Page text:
When I revisited the manuscript and expanded the story, I realized that I really liked these names and there was no way I was going to change them. Meaning, I would grow the world and its mythology from the names. But because the land of Marlenia has four provinces, I wanted to give them each a distinct culture. The events in The Violet Fox are set in Western Marlenia, where Keegan and Kiera are from, and thus that province is Irish/Scottish/English inspired.

Not only did I grow the culture from the names, but also the religion. The people of Marlenia live under what I like to call a “lapsed theocracy.” Their main ruler is the Holy One, and he presides over all four provinces of Marlenia from his seat in Western Marlenia. “The Holy One” was another artifact from my elementary school manuscript. I didn’t write it with the intention of having a religious monarchy–it just sounded cool to my nine- or ten-year-old self and was different than “king” or “queen” or any of your other standard ruler monikers. But again, I realized that if I wanted to keep the Holy One as a title, I had to work it into the culture.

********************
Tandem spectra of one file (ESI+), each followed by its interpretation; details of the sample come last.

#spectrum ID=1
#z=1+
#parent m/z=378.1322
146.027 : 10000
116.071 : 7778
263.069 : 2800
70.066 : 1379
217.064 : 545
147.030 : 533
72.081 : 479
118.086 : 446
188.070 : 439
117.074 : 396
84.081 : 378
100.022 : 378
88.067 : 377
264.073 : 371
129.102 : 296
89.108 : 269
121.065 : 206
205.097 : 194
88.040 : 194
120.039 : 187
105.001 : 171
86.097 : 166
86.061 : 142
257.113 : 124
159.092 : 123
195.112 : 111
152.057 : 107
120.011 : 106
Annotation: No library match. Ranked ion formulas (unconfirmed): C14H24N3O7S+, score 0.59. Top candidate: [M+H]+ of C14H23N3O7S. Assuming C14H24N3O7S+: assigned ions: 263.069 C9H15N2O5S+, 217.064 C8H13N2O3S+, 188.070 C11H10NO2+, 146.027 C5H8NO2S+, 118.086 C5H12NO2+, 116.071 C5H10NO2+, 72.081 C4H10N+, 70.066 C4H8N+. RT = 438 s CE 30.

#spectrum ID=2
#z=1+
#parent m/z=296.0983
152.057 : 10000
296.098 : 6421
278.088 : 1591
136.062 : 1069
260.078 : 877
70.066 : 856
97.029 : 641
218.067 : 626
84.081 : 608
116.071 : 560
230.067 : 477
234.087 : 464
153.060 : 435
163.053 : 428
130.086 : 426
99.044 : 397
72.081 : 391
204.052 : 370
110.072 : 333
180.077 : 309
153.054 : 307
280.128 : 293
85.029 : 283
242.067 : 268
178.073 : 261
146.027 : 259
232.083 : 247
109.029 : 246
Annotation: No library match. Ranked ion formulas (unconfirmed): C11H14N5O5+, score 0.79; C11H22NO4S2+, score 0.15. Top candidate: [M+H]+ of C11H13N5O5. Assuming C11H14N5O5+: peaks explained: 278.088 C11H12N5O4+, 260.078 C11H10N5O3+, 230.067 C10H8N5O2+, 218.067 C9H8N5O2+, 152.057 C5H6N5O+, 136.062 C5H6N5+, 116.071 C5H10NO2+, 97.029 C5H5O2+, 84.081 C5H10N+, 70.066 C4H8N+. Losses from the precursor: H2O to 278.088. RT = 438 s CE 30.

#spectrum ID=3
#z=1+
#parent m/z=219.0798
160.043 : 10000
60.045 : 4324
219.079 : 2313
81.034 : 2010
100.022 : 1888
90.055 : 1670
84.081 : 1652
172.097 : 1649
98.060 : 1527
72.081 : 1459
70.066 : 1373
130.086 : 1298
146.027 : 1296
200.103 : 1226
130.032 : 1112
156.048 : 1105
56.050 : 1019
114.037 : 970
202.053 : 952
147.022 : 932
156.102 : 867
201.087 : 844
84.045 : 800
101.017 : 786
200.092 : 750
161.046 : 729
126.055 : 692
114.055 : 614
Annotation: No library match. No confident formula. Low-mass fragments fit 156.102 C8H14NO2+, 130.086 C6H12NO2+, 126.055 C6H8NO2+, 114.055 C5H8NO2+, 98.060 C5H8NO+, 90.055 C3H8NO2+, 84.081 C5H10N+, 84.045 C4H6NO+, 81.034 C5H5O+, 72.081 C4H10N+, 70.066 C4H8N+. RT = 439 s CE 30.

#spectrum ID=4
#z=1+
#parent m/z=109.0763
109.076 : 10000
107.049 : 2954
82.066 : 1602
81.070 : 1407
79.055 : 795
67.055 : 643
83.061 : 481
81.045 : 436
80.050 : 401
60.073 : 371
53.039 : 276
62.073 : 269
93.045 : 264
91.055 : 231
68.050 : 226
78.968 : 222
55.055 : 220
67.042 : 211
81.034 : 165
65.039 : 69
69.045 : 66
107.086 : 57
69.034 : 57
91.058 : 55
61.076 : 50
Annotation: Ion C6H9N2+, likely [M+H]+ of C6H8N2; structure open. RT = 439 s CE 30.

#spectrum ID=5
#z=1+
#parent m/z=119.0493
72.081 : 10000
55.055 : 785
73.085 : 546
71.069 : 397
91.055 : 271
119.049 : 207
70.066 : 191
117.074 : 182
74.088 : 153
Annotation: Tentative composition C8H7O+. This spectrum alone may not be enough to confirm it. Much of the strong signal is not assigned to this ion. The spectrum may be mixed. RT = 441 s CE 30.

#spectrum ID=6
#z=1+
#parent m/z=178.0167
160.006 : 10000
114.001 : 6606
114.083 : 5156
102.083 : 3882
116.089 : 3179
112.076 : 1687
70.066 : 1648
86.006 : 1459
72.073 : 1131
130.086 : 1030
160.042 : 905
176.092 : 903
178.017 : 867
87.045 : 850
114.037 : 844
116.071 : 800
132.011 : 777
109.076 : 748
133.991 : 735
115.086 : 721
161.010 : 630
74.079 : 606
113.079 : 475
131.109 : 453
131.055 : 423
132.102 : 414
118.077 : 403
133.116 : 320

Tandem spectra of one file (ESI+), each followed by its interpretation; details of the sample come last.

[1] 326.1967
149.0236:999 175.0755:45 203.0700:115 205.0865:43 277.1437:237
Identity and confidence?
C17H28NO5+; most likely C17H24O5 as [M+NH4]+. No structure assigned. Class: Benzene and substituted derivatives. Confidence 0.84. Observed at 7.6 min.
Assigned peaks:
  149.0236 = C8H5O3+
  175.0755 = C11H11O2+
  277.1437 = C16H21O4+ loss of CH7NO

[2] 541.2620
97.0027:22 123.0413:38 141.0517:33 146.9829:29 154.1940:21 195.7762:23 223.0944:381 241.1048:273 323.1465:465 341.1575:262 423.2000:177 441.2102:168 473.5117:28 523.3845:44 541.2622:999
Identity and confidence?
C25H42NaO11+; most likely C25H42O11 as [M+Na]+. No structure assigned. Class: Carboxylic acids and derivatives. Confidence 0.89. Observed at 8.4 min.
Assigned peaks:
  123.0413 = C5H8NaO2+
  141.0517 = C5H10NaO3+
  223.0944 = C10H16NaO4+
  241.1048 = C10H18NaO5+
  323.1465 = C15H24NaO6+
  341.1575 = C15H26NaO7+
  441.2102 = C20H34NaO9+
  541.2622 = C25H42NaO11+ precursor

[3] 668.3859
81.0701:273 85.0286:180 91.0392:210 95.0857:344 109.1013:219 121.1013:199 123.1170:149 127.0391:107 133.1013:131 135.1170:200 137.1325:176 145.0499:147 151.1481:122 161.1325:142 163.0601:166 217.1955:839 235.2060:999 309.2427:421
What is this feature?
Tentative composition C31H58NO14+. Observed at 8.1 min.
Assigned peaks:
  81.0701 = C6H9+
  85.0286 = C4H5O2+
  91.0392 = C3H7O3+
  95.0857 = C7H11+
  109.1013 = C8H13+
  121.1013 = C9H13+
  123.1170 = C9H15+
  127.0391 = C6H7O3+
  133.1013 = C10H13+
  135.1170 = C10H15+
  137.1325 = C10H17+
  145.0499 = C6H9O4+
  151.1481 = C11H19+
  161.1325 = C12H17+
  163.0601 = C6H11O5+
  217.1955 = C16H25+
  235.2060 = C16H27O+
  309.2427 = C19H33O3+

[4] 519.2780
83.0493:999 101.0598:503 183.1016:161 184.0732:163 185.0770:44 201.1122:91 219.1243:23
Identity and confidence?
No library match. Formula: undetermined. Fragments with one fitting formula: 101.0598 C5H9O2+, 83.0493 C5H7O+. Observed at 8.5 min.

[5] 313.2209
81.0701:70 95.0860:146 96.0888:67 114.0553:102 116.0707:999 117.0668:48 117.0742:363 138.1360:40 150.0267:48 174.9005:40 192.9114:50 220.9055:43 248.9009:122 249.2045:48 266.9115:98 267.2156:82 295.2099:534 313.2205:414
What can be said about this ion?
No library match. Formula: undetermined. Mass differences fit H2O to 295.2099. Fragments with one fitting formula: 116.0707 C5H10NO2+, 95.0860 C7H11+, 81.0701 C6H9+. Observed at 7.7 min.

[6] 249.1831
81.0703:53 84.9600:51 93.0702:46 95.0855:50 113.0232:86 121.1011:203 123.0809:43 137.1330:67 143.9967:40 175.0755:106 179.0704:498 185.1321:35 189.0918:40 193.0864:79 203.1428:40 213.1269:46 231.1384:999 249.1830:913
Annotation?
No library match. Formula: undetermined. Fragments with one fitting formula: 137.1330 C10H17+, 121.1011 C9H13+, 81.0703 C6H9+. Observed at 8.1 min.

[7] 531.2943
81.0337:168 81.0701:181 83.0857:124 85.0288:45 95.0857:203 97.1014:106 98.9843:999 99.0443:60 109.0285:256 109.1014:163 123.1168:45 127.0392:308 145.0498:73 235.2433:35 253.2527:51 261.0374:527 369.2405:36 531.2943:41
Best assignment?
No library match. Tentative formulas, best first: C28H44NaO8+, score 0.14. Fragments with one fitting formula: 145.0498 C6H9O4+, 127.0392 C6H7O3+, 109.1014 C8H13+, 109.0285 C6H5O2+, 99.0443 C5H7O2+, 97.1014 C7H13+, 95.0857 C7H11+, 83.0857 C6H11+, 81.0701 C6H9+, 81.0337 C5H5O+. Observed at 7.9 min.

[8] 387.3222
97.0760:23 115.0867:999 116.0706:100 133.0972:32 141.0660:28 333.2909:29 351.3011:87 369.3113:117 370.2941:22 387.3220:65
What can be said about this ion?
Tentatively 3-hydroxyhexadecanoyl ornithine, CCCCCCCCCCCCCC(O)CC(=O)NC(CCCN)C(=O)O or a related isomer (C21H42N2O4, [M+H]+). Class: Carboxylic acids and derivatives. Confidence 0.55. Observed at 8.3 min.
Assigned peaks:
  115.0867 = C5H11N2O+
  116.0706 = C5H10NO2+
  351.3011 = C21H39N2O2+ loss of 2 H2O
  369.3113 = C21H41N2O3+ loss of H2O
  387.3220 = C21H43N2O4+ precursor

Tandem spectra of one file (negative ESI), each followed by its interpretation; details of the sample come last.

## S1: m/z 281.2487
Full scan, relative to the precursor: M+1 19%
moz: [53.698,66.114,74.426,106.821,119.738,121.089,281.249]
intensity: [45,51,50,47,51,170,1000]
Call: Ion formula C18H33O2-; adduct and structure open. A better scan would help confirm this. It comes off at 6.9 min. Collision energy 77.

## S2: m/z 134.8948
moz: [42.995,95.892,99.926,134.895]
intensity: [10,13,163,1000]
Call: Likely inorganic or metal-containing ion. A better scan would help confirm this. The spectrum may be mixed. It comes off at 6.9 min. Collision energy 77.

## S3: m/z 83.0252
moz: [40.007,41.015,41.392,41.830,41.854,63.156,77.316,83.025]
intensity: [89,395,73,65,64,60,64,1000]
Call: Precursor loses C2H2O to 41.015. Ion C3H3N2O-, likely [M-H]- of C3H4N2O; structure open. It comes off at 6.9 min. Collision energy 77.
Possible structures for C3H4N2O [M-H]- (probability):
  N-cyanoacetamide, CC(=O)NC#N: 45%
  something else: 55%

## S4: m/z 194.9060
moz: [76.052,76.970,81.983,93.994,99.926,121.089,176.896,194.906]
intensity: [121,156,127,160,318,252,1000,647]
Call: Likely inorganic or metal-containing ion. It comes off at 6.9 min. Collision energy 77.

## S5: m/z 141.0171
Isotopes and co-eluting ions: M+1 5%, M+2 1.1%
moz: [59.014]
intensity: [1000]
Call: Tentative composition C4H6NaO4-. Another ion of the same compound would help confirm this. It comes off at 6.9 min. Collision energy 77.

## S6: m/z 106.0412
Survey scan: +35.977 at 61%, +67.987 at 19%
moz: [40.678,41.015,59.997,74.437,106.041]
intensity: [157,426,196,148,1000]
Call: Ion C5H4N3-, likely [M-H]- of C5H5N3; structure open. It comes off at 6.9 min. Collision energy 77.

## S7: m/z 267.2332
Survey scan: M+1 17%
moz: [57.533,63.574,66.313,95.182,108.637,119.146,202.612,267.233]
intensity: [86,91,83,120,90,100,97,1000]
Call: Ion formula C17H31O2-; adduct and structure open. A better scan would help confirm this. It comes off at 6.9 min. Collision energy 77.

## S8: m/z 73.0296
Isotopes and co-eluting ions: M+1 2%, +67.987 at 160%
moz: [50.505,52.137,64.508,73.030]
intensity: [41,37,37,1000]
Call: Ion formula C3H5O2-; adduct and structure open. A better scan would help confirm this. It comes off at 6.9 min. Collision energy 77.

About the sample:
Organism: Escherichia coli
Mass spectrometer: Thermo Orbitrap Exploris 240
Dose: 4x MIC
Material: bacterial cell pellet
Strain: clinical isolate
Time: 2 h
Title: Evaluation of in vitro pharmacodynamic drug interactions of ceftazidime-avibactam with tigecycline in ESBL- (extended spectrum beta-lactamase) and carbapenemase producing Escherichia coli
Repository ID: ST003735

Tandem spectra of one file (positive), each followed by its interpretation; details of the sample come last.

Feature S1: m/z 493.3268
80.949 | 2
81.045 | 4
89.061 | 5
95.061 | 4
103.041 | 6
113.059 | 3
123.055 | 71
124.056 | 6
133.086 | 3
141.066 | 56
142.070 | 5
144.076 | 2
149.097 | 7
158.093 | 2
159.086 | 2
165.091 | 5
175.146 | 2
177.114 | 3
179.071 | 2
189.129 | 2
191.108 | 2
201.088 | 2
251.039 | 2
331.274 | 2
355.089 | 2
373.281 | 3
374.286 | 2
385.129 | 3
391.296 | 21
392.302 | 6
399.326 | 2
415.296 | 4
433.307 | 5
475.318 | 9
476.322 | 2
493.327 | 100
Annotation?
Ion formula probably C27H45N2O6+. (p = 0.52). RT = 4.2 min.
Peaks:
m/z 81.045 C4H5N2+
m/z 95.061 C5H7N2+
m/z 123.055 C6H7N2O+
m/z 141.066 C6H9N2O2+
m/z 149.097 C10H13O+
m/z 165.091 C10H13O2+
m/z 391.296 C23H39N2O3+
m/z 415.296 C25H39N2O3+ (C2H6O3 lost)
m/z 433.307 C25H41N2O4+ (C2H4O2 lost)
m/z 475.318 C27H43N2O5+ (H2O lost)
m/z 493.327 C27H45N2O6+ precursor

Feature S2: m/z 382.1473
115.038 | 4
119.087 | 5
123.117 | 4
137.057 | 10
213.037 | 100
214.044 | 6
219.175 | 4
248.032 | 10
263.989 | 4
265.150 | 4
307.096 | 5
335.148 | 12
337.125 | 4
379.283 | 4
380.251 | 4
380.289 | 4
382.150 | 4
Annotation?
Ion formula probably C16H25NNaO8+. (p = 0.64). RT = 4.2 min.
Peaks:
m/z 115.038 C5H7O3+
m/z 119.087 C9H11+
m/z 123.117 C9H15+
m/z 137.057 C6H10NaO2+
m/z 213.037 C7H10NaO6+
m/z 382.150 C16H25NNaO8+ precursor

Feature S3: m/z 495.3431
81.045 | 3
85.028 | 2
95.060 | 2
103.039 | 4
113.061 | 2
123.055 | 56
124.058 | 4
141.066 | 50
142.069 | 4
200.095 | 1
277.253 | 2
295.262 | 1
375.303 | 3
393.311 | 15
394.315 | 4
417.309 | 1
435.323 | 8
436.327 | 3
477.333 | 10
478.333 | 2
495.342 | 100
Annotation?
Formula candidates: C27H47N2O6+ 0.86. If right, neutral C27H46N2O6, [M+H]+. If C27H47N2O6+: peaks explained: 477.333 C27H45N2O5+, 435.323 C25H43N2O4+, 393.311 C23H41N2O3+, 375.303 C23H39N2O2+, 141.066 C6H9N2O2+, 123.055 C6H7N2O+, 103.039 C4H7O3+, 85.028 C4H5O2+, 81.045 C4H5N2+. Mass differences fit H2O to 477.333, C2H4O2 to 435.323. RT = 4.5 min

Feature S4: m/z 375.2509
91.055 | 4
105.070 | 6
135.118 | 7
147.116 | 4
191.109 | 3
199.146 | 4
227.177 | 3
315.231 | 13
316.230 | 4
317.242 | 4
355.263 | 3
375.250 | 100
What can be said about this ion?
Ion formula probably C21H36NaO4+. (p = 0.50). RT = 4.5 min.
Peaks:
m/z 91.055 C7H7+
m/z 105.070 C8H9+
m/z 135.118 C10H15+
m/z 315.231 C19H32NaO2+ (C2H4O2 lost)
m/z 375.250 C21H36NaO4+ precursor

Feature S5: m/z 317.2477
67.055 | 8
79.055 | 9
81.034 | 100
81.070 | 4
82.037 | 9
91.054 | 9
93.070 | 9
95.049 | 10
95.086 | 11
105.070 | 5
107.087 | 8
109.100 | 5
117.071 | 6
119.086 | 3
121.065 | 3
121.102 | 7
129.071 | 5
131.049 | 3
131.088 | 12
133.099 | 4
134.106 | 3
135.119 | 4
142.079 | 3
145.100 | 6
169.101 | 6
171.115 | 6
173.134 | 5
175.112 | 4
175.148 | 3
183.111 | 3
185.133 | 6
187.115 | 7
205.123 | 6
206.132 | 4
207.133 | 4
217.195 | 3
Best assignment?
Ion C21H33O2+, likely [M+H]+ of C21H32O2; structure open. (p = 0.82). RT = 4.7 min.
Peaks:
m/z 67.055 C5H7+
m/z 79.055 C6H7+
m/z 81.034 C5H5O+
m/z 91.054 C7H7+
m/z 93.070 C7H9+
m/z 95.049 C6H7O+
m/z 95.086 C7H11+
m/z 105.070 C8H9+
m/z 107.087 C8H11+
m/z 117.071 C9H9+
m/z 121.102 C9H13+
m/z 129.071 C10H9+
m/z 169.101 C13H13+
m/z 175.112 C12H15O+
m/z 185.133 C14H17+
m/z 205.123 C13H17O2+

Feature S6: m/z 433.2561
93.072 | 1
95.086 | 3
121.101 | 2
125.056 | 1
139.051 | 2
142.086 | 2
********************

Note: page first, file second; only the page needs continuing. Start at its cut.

So, under the intense focus of many energy drinks, I drew up a document that contains a basic history of the religion and culture of Marlenia. Marlenians worship a man-god named Dashiell, who supposedly lived and ruled thousands of years ago, and affected the lives of everyone with his god-like powers. Once, religion was strong in the land of Marlenia, but over the past couple of generations, the Marlenians have become more distant from their faith. The Holy One supposedly speaks the will of Dashiell, but because the people of Marlenia don’t care as much about Dashiell anymore, this lessens the influence of the monarchy. This ties in with the unrest created by the Freetors (the people who are forced to live underground).